What this means for physicians and healthcare professionals everywhere are that they need to be more aggressive in their detection, treatment, and prevention of high systolic blood pressure in women everywhere.

People who regularly drink a large amount of alcohol daily are at more risk for developing a dangerous irregular heart rhythm (atrial fibrillation) than nondrinkers.

Atrial fibrillation is a life-threatening irregular heart rhythm. It causes episodes of fast, uneven heartbeats that can result in chest pains, shortness of breath, and an increased risk of heart failure and stroke. Daily, large consumption of alcohol can lead to this condition.

A large amount of alcohol is categorized as more than 2 drinks a day for men and more than one and a half drinks a day for women. Before this new study, there has not been consistent proof of the link between habitual drinking and atrial fibrillation.

The new study states an 8% increased risk for each drink containing 10 grams of alcohol. Basically, one drink per day increases the chance of developing atrial fibrillation by 8% and two drinks a day raises the risk by 16%. While the study does not state how alcohol consumption affects atrial fibrillation risk, one researcher says it’s best just to avoid alcohol if you’re worried about atrial fibrillation at all.

Researchers have found two new genes associated to heart disease. These new findings can lead to better detection and prevention of heart disease for those at risk in some.

DNA of 12,400 people with coronary artery disease (CAD) and 7,400 people without CAD were analyzed. To further identify genes closely linked to heart disease, researchers also compared 5,800 CAD patients with a history of heart disease to 3,600 patients with no such history. This led to the discovery of ADAMTS7.

ADAMTS7 is a gene connected to the buildup of plaque in the arties of the heart. The same enzyme found in people with blood type O had some protection against heart attack, even with arterial plaque. This doesn’t mean people with blood type O shouldn’t worry about heart disease, other factors like smoking and high blood pressure still factor into heart disease risk.

With the identification of these gene markers, and future discoveries, the future looks bright. Fighting heart disease will become much easier due to treatments targeting a patient’s individual heart disease risk.

The American Heart Association has called for reduction in salt consumption. They urged for the public, health professionals, the food industry, and the government to hear their plea. The high amounts of sodium found in everyday foods is a major health concerns for Americans everywhere

Sodium has many adverse effects on the body. As salt consumptions goes up, so does blood pressure and risk for other health problems. The heart, kidneys, and blood vessels suffer as well. So the American Heart Association proposes a goal to improve overall cardiac health by 20% and reduce deaths from cardiovascular disease and stroke by 20%. To achieve this goal, the organization has suggested to reduce overall salt consumption to 1,500 mg/daily as one of the guidelines.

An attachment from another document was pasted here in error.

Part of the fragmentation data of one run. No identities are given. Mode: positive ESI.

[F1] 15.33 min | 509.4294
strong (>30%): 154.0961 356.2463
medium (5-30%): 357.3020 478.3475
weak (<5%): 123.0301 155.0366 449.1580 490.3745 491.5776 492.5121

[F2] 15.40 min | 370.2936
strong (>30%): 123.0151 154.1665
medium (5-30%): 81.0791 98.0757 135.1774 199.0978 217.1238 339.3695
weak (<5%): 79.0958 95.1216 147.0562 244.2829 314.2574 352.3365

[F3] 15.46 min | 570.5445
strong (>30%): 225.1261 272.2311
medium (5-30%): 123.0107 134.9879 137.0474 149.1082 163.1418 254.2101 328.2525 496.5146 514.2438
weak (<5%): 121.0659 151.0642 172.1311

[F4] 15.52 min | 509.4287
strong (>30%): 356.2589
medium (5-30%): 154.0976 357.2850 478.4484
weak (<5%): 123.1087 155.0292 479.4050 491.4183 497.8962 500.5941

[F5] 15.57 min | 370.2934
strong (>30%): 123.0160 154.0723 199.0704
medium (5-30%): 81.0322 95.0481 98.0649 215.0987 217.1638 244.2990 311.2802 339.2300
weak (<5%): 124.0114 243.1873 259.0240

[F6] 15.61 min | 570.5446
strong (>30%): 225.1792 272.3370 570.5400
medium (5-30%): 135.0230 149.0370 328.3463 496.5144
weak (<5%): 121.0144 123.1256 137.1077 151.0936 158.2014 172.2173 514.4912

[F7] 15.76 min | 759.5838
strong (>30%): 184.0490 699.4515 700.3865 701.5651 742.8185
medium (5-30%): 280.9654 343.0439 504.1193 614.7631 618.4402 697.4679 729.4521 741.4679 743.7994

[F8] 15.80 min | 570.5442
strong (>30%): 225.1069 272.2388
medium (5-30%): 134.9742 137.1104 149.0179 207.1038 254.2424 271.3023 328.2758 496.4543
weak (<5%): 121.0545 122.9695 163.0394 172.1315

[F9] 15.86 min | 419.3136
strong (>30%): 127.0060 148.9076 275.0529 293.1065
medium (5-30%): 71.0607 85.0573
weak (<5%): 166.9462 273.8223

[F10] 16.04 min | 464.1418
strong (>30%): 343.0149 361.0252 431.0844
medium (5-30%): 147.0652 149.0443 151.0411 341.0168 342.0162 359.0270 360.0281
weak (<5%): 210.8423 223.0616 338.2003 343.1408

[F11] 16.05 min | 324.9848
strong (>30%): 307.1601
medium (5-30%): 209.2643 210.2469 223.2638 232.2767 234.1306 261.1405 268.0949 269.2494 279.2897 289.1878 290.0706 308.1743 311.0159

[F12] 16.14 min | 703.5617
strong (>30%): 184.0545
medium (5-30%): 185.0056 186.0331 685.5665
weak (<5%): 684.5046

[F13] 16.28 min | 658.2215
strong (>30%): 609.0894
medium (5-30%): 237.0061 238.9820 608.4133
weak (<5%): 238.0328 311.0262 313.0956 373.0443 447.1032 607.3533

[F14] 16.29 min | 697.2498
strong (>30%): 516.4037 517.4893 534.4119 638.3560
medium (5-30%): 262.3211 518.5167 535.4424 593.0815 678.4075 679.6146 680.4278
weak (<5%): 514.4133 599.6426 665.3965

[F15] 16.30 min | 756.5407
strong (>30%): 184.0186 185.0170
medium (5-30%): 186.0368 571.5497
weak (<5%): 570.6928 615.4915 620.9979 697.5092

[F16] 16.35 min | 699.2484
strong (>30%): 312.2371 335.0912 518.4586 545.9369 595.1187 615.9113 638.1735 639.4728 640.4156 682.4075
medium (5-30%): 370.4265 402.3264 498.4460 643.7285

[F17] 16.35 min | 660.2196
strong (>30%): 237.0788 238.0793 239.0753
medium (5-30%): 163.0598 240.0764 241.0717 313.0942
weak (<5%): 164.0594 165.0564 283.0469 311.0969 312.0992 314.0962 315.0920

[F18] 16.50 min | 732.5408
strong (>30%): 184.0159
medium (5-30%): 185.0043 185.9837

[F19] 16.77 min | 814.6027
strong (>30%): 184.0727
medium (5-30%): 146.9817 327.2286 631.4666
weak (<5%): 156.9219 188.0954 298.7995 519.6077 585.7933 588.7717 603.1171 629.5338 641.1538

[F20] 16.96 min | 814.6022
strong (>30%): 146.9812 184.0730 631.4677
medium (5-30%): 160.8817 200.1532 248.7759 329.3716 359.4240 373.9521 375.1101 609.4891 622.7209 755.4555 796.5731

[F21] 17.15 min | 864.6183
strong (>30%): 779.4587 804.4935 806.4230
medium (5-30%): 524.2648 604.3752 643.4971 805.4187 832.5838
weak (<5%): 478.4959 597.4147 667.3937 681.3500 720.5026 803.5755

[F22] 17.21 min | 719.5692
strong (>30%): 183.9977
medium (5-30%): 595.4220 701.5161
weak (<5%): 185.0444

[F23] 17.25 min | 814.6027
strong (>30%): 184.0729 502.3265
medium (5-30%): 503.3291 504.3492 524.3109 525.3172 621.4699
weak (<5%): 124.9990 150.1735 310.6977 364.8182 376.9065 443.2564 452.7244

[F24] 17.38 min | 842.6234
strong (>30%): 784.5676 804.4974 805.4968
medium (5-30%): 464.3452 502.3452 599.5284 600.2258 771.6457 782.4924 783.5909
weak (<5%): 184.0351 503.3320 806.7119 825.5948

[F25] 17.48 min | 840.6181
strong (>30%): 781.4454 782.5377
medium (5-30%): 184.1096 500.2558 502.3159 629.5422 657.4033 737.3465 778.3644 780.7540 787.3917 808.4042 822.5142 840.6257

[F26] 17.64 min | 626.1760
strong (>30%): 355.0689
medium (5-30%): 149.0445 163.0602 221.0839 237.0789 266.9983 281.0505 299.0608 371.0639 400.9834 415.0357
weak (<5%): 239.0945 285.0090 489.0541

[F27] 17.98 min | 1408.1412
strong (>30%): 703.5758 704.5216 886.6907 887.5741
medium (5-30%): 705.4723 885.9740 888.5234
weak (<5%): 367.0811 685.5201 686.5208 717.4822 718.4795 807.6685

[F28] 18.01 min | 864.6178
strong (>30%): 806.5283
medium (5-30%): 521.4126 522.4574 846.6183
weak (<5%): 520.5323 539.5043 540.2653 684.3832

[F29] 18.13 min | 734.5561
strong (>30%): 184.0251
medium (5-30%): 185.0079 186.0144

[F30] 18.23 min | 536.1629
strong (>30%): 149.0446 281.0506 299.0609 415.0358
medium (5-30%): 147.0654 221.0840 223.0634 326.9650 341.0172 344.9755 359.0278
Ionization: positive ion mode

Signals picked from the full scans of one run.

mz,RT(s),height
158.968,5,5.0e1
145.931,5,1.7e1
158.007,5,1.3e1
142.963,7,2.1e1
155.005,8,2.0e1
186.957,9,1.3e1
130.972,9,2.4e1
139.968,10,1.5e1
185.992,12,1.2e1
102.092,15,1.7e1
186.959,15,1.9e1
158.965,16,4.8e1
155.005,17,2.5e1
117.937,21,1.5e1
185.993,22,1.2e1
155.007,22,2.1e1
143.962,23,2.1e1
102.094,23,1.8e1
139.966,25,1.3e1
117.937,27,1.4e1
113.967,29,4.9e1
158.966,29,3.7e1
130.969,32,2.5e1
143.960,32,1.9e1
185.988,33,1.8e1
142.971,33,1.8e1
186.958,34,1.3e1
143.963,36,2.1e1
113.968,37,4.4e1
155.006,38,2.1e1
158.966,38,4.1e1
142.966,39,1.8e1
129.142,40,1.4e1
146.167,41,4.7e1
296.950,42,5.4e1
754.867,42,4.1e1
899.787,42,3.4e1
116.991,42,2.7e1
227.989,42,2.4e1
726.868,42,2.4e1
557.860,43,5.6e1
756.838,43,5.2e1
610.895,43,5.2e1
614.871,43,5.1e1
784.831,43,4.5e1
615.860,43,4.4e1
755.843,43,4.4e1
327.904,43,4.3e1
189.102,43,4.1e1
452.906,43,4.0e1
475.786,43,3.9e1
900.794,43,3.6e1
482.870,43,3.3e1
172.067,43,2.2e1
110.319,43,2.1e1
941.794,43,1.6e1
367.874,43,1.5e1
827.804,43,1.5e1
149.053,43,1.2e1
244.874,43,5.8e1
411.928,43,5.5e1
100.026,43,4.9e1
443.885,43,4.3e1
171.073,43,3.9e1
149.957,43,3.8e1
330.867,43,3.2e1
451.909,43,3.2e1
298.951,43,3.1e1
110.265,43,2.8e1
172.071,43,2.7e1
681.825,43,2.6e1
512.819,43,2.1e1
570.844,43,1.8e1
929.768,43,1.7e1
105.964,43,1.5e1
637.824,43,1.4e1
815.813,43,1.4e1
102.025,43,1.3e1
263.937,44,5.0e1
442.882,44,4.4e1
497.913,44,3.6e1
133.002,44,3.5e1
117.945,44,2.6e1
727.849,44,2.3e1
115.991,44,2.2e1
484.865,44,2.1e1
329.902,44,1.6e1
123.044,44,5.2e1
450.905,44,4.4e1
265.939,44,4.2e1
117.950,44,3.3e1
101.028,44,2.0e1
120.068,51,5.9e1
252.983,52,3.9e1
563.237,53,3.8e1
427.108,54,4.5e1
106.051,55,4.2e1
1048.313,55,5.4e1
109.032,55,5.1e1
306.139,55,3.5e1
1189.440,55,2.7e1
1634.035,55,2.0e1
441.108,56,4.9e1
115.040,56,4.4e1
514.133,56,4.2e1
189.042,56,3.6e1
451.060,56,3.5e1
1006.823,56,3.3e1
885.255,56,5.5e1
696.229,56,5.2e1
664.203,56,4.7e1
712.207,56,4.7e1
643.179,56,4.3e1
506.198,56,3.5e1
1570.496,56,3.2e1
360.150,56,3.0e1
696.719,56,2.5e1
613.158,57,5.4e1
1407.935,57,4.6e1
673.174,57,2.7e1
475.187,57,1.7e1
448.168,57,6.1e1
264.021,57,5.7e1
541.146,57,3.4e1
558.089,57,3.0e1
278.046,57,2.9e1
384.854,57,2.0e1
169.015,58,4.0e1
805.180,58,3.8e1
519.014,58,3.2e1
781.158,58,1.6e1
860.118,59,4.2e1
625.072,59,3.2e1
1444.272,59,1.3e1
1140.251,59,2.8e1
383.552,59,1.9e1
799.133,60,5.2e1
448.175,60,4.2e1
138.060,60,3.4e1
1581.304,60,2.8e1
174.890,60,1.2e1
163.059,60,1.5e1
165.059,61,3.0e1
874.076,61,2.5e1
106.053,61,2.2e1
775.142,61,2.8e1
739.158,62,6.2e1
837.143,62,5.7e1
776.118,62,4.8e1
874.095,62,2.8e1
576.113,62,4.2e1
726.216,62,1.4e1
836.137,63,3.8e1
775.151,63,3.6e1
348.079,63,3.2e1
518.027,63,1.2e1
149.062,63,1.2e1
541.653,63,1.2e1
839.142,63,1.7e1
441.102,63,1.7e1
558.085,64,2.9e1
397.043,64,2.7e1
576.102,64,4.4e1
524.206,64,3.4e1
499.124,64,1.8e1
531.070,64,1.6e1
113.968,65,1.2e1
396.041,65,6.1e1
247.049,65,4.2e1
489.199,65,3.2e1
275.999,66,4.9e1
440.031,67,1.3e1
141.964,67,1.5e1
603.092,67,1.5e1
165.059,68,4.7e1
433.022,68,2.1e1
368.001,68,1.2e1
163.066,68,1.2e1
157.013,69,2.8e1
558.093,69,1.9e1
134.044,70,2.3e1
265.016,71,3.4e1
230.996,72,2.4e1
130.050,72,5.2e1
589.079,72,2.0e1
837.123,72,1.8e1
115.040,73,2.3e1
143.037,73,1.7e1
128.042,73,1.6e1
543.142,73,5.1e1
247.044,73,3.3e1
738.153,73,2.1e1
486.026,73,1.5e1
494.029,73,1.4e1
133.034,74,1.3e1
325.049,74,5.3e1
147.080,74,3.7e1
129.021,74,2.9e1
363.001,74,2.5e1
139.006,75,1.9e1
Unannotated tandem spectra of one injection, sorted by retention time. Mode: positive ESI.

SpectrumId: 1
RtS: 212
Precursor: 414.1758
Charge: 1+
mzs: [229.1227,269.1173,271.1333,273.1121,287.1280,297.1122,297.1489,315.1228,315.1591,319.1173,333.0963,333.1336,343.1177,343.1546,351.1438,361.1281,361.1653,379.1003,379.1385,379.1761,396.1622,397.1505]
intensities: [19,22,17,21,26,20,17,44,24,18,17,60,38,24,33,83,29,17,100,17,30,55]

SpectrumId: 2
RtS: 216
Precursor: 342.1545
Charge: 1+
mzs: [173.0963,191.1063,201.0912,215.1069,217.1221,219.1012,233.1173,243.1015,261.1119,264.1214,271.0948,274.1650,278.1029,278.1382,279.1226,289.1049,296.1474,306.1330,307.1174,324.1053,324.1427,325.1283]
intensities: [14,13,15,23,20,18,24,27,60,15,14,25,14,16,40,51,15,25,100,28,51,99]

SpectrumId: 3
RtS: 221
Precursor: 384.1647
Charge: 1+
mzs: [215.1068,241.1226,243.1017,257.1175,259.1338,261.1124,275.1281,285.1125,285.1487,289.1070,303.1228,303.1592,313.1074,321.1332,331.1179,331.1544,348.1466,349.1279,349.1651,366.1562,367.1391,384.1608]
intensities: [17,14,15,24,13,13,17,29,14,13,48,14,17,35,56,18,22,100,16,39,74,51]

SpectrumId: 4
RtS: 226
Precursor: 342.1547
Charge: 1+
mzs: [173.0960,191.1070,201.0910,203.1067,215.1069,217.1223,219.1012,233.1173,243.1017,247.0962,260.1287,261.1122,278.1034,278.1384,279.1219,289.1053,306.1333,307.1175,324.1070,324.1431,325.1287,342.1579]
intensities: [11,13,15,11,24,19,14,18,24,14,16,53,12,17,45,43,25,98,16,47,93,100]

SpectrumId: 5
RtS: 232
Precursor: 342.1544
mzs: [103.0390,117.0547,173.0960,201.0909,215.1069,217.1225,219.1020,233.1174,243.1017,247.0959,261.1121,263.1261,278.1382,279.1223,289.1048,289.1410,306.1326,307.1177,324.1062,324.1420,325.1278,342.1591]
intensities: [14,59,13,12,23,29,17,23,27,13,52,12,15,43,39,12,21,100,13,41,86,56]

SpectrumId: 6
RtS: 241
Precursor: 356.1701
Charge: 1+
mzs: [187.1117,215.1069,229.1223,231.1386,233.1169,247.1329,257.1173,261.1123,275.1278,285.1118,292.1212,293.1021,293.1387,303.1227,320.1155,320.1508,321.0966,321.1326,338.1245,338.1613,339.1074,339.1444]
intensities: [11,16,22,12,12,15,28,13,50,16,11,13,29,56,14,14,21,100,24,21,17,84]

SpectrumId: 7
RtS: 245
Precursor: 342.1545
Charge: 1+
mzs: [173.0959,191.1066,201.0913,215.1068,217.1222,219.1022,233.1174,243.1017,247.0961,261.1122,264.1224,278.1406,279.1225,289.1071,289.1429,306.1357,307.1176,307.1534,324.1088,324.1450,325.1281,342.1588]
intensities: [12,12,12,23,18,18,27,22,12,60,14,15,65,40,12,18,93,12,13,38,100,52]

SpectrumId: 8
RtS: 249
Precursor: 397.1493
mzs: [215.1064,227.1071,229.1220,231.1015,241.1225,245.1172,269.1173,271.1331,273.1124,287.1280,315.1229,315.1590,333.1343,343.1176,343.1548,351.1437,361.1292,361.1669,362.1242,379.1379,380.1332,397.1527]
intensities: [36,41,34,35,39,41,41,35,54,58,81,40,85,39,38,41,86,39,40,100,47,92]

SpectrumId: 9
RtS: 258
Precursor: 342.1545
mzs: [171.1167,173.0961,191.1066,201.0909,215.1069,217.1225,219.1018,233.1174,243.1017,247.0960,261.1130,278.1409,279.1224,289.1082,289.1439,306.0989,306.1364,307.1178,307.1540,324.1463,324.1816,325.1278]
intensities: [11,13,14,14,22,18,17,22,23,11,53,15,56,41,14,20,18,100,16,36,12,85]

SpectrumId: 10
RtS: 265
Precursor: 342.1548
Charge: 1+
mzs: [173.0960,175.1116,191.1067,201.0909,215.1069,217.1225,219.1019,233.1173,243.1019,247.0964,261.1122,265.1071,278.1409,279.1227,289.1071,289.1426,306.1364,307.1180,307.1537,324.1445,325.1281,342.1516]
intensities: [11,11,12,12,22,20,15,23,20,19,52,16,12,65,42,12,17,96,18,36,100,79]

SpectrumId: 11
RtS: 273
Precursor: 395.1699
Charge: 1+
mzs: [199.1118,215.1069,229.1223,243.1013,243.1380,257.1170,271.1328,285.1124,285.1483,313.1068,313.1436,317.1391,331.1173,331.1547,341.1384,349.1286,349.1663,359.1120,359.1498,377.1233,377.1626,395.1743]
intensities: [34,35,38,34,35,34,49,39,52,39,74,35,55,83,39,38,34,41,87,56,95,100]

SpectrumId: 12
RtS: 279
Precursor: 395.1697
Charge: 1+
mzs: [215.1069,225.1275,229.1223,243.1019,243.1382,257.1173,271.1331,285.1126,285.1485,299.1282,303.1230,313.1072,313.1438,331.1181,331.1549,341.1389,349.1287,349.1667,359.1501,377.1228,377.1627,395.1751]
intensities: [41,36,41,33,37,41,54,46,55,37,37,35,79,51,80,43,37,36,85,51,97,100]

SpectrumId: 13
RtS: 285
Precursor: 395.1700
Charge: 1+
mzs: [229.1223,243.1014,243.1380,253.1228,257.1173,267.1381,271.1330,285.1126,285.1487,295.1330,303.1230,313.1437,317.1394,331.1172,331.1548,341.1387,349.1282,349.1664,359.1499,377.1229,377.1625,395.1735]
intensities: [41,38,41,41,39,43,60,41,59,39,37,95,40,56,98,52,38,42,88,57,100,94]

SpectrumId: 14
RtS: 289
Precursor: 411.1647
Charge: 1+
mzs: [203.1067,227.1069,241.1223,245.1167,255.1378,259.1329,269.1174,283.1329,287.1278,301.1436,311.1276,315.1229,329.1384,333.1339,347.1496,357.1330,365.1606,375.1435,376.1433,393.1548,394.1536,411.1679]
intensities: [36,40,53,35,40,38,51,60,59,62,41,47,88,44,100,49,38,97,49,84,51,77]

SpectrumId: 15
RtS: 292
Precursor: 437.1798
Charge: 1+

Not only does a reduction of salt consumption improve the overall health of the American public, it could also potentially save $24 billion in medical costs a year.

Educating the public and getting the food industry to add less salt to food are the keys to a healthier America.

Spending hours in front of the TV or the computer may hurt the heart.

A new study followed 4,500 adults over the age of 34 for an average of 4.3 years. Researchers asked participants how much time they spent on average looking at a screen voluntarily (not required by work or school).  Then researchers asked how much physical activity, both at work and outside of work. They linked the survey results to hospital admissions from 1981 through December 2007.

People who spent more than two hour a day in front of a screen had 125% greater risk of experiencing cardiovascular events and 48% risk of dying for any reason compared to individuals who spend less time in front of a screen.

Even more surprising was the fact that the risk did not drop factored in other variables like diabetes, high blood pressure, smoking, body weight, socioeconomic, or even regular exercise routine. So what experts recommend is cutting down on sedentary behavior like sitting down on the couch and watching TV.

Over 20% of patients with implanted cardiac defibrillators (ICD) are unlikely to benefit from it. An implanted defibrillator is a device implanted into a person that shocks the heart out of dangerous rhythms (arrhythmia).

Past studies have indicated a similar conclusion, so an investigation was launched to determine the percentage of patients actually benefitting from an ICD.

For the study, about 111,707 patients with ICDs were examined. About 25,145 or 22.5% of devices implanted in patients who did not meet the criteria for ICD use. These patients tended to be older and have other serious health problems. What the researchers also observed is these patients were more likely to die in the hospital, have a greater chance of complications, and have longer hospital stays than patients who did fell within the guidelines.

The main reason for the overuse of ICD is doctors. Doctors may choose to ignore the guidelines because they feel the ICD is needed despite the guidelines or lack the knowledge of the guidelines. Yet, there are many risks to improper implantation. So be sure to ask your doctor if an ICD is really needed or get a second opinion.